Consumer behaviours have always been changing with time. The rise of e-commerce had ensured those changes were inevitable. The arrival of the Coronavirus outbreak in addition had triggered drastic changes in consumer behaviour across the region.
According to a study by Bain & Company and Facebook, Digital Consumers of Tomorrow, Here Today, digital consumers will make up 69 percent of Southeast Asia’s population by end of 2020.
The growth was originally forecasted for 2025 in the study, indicating a five-year acceleration within this year alone. According to Bain & Company, the new normal that was ushered in by the outbreak gave birth to new purchasing habits and expectations.
“Malaysian consumers are not just spending more online as forecasted in 2019, they’re also buying into more categories online,” says Gwendolyn Lim, a Partner at Bain & Company.
Joining Gwendolyn at the launch of the study, Nicole Tan, Country Managing Director of Facebook Malaysia highlighted that in Malaysia alone, they are expecting approximately four million new digital consumers this year.
“It is crucial to connect with consumers in ways that are frictionless and to replicate in-person interactions through social platforms, messaging and short videos as much as possible to drive discovery and loyalty,” she says.
Digital, the way forward
“The power of digital consumer spend is exceeding expectations with online spend set to triple by 2025,” says Gwendolyn. Furthermore, across SEA, preference to buy from online channels has seen a leap, and with e-commerce becoming a platform for search or intentional buying.”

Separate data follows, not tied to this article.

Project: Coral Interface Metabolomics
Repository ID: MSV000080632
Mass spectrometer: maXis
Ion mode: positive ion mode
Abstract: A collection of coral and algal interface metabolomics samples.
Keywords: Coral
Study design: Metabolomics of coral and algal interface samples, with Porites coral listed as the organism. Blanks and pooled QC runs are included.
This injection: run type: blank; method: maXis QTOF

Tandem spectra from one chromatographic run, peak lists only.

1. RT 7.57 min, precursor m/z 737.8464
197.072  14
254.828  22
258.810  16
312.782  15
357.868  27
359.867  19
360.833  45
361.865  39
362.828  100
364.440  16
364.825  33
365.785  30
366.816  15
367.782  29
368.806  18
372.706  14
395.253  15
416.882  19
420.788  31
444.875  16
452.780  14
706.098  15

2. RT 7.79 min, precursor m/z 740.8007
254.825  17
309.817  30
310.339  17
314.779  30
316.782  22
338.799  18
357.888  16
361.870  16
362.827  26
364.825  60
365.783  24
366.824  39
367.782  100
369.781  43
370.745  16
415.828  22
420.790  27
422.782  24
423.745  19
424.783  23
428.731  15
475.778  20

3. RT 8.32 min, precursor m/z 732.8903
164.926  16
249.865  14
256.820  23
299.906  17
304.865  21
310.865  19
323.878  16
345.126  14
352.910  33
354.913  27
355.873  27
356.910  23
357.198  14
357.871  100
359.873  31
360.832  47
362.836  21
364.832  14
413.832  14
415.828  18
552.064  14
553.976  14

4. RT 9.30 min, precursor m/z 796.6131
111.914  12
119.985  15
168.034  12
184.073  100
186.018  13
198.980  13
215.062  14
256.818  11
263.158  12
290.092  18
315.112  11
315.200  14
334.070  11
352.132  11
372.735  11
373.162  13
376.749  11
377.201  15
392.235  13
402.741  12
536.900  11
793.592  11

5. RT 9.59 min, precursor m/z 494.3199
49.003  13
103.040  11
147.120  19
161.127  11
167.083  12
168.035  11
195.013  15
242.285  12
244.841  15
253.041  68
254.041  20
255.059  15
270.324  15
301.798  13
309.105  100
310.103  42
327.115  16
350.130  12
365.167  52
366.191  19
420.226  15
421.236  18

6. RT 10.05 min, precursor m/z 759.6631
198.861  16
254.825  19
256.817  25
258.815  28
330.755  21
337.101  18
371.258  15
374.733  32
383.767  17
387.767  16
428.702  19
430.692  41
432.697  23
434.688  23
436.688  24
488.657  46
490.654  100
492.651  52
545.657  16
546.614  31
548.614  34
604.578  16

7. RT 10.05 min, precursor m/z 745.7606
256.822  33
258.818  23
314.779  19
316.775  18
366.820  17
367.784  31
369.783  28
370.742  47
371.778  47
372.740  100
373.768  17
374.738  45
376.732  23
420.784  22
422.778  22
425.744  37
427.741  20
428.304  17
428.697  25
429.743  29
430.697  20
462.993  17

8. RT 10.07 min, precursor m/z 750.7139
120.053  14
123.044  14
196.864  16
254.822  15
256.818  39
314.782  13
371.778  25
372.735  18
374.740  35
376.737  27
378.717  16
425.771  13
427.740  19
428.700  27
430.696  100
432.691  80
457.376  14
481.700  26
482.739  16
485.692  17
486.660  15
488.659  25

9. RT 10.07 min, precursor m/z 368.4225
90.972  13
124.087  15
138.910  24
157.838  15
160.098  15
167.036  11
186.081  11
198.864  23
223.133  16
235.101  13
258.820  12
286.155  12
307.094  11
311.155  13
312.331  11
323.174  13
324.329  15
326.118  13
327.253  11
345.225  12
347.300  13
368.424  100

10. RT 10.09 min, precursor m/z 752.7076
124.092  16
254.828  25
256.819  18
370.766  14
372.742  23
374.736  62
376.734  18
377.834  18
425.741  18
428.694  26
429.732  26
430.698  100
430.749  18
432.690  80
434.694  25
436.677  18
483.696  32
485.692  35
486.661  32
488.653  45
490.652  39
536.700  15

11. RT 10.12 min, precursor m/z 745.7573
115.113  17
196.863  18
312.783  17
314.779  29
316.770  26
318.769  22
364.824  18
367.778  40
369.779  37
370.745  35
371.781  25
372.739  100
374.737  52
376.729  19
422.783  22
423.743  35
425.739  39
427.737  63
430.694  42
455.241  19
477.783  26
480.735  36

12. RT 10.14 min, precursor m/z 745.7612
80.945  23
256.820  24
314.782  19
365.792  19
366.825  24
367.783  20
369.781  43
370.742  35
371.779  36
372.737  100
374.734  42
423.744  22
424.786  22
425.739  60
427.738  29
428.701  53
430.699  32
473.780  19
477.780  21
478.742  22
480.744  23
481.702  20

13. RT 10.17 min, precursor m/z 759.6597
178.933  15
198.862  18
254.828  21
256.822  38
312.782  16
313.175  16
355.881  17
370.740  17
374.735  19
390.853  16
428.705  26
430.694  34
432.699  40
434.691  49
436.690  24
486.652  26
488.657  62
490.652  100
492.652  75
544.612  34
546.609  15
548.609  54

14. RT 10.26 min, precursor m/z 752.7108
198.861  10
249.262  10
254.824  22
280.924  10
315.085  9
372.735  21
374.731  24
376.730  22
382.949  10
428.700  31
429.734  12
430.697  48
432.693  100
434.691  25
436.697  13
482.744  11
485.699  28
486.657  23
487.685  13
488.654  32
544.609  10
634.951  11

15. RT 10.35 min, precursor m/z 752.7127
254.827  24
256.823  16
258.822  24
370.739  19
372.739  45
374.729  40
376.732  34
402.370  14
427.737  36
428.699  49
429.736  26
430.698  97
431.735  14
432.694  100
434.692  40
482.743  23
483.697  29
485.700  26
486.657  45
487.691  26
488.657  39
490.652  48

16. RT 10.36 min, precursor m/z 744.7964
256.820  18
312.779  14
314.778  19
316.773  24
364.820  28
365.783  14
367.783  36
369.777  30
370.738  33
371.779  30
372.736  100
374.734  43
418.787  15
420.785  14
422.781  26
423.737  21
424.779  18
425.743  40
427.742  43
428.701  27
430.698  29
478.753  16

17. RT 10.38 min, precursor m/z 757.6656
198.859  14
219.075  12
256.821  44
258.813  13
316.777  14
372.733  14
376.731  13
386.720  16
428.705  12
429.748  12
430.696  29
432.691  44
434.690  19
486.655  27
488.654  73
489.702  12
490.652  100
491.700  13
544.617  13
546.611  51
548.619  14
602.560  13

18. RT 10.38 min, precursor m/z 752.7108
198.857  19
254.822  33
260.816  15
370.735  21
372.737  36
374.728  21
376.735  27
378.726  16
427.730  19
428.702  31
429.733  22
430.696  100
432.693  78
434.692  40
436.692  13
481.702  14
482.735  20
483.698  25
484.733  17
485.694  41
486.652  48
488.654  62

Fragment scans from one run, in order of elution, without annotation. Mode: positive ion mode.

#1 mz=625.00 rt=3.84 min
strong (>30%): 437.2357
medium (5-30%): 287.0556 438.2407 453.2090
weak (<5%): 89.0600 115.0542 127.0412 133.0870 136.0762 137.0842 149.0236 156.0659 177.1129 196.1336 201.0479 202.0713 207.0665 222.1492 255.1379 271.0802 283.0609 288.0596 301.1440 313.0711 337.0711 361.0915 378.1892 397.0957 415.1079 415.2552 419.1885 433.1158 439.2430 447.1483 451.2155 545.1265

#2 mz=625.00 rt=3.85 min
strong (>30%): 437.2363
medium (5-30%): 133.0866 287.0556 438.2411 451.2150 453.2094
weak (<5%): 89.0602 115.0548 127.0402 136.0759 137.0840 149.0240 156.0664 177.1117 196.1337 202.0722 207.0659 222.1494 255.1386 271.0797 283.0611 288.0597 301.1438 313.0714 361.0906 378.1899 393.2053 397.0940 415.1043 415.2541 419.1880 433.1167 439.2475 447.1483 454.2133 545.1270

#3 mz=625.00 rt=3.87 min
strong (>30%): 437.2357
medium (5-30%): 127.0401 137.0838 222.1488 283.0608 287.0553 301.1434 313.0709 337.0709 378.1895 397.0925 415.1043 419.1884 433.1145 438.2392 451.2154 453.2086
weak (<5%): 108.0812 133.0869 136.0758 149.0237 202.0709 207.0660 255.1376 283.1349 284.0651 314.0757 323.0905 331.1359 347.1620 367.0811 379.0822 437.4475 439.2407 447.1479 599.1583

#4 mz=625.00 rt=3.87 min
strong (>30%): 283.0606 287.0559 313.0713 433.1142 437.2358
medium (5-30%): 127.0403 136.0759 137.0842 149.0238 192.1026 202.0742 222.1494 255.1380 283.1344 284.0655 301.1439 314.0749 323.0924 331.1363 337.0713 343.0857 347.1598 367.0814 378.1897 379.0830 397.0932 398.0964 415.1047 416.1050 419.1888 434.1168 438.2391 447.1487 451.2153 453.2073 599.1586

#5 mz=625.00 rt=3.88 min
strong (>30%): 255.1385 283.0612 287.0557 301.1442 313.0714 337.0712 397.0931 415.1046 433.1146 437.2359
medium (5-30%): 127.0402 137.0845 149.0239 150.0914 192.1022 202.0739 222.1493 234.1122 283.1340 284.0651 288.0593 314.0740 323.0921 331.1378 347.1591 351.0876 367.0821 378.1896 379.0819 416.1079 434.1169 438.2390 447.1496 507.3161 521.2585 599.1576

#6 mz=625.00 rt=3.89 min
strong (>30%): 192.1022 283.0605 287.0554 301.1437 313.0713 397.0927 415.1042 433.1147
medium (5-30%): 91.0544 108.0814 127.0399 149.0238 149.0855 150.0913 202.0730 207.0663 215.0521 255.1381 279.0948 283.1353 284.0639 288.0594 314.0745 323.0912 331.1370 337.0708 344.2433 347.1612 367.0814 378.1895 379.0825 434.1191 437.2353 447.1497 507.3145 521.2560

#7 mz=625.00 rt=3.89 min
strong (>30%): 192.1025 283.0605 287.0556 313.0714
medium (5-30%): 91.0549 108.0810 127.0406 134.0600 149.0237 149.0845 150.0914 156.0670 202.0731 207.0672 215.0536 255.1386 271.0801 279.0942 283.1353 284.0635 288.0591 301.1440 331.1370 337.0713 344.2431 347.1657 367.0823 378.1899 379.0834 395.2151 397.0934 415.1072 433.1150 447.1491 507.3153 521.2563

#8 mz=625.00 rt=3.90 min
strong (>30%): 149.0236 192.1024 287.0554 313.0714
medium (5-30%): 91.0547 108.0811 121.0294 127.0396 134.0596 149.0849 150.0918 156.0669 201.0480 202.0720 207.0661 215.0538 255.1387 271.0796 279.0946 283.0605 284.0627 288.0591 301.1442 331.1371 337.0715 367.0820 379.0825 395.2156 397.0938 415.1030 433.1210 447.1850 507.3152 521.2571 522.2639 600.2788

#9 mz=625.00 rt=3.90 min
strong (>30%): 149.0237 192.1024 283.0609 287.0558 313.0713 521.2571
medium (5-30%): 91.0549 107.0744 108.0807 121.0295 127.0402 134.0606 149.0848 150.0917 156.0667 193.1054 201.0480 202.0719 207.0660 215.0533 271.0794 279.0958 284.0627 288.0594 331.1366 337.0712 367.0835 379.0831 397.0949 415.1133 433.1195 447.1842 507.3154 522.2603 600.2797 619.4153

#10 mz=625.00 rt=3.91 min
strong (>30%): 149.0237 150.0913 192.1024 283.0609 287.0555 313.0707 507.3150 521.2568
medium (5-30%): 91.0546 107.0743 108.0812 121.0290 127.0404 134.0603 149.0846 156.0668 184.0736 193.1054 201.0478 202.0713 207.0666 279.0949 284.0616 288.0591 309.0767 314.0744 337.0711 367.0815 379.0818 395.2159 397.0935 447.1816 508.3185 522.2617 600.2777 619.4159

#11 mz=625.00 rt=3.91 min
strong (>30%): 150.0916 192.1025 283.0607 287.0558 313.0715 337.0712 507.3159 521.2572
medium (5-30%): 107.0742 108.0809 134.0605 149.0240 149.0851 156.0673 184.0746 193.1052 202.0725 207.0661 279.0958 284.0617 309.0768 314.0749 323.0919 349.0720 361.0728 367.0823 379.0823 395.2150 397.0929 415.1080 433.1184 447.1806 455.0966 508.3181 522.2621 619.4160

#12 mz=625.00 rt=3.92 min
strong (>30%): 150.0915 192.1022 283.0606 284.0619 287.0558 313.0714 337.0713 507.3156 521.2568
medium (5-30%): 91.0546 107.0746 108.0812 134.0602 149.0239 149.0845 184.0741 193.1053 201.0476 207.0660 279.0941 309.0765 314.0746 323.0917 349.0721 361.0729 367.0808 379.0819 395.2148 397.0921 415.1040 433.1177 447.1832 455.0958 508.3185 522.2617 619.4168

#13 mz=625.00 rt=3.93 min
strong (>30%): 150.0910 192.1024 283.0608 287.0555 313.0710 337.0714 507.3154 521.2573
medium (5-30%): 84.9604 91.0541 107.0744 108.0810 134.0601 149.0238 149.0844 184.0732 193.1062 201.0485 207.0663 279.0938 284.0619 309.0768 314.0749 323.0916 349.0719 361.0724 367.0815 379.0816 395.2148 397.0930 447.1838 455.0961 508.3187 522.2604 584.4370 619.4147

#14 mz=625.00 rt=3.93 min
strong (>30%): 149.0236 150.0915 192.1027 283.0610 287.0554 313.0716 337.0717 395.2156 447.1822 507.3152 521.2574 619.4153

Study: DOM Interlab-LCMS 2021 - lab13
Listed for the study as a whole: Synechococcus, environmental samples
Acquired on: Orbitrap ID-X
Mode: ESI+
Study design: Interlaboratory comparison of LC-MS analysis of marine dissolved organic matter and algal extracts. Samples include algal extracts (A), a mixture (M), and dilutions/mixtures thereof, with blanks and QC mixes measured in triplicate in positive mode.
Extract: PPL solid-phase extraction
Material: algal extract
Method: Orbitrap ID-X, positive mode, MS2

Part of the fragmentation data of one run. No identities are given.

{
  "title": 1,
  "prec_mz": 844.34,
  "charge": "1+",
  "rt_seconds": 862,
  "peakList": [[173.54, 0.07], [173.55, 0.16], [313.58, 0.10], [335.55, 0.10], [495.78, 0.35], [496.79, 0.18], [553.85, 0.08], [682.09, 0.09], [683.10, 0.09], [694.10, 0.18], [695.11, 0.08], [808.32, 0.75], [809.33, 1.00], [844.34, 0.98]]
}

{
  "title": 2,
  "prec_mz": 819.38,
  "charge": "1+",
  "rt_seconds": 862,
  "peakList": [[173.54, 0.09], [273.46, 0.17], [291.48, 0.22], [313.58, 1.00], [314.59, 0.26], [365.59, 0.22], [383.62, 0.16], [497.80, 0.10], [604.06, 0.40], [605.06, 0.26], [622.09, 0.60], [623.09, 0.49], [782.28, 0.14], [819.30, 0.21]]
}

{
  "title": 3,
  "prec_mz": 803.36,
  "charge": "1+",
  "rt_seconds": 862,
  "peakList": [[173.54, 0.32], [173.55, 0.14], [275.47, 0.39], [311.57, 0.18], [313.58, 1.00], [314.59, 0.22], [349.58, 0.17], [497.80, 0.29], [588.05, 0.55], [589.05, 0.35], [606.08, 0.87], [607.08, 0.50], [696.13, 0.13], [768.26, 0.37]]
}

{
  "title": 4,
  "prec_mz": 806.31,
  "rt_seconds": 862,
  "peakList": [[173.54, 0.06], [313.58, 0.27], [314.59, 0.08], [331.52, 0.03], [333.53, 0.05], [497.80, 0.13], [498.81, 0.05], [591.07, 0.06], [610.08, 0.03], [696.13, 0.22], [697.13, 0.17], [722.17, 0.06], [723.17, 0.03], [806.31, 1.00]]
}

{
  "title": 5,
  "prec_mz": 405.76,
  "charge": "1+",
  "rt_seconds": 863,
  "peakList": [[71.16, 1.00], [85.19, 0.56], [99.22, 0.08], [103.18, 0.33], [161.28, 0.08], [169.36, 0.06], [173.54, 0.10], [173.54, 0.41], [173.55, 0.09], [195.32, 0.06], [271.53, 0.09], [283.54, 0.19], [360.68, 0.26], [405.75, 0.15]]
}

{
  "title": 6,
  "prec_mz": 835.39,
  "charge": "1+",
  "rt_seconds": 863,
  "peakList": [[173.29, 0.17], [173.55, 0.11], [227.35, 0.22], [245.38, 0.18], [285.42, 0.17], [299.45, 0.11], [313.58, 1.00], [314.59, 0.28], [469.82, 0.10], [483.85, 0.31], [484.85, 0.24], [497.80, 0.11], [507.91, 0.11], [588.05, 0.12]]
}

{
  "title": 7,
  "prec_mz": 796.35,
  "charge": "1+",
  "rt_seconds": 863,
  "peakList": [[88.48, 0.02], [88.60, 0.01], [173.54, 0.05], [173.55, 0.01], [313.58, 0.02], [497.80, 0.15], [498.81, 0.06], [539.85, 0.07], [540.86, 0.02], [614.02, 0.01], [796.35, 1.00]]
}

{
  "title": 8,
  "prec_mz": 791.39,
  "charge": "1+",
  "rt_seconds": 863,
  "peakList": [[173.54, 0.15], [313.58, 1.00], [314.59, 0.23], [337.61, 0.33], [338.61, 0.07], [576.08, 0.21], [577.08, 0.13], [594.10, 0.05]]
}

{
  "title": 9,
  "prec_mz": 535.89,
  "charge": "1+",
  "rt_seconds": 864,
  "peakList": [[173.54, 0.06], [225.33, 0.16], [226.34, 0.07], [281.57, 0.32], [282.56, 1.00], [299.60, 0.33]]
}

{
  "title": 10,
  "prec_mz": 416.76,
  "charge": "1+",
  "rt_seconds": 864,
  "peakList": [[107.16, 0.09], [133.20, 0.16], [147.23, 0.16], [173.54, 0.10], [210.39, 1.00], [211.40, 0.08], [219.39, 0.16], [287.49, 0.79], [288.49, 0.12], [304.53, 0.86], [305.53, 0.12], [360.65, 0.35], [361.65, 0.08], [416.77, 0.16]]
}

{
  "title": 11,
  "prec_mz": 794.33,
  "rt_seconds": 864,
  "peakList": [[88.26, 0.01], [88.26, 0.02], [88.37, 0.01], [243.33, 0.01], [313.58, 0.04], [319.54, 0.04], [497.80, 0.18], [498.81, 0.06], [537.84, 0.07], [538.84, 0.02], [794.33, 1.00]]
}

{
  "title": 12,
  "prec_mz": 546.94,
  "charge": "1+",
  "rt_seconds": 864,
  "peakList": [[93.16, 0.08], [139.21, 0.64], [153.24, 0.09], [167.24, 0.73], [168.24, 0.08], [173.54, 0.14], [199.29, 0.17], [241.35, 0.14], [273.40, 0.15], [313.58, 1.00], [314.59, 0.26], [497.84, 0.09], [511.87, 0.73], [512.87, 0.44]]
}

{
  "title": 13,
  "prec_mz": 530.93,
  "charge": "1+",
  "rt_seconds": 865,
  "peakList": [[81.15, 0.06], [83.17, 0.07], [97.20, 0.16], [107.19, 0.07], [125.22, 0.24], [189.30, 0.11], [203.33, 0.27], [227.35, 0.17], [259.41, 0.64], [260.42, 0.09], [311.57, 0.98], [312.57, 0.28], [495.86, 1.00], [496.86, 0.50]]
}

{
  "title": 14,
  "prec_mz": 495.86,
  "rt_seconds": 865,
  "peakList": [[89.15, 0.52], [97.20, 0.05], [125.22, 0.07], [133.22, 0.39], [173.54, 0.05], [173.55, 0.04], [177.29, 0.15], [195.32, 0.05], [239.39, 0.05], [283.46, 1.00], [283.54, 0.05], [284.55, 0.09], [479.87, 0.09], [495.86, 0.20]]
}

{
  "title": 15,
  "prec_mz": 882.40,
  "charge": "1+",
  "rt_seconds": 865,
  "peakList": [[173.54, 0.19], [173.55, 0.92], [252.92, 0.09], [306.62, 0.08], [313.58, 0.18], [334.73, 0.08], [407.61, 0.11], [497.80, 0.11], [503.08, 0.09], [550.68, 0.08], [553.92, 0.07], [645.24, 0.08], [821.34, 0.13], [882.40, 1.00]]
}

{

Evidently, over 12 million items were sold during the first hour of Shopee’s 9.9 Super Shopping Day.
The study also showed that Malaysian consumers are open to try different online stores, with unique products and good deals driving interest in new different stores. 40 percent of Malaysian consumers say they only shop from new stores only when there are good deals and promotions, with reliability and value said to be factors for switching in regular stores.
“The change in consumer behaviours can also be seen in the increasing preference for e-wallets as bank transfers are noted to have reduced, indicating that Malaysians are embracing the contactless way of life,” she highlights.
In June, the Mastercard Impact Studies had observed an increase in online shopping among Malaysians during the Covid-19 outbreak in March. Malaysians had spent more time online with top activities comprising surfing the net for news and entertainment (75 percent), followed by online video streaming (57 percent), social networking (55 percent) and home delivery of food or groceries (50 percent).
40 percent of consumers reported they were using mobile or digital wallets more, followed by contactless debit cards (26 percent) and contactless credit cards (22 percent).
While the outbreak has accelerated the adoption of digitalisation, it has also contributed to an increasing rate of unemployment in the country. This brings about the question if consumption pattern, which the government very much relies on, will be able to pick up and remain consistent.
In Malaysia, the unemployment rate which rose to 5.3 percent caused by the current economic conditions is considered to be the highest in 30 years. While the rate has declined month-on-month to 4.9 percent from the record high rate, this begs the question if a more positive consumption trend can be registered in months to come?
“The trend of rising unemployment will continue as firms and businesses shift into survival mode for the rest of the year, with a few exception,” Fellow in the Economics, Trade and Regional Integration (ETRI) Division of ISIS Malaysia, Juita Mohamad tells Business Today.
Juita adds that the consumption patterns will be different for various income groups and for different types of products. “For those in the middle income group and the B40 group, job security is a very big concern. Depending on how secure their jobs are at the moment, this will impact how they spend their income,” she says.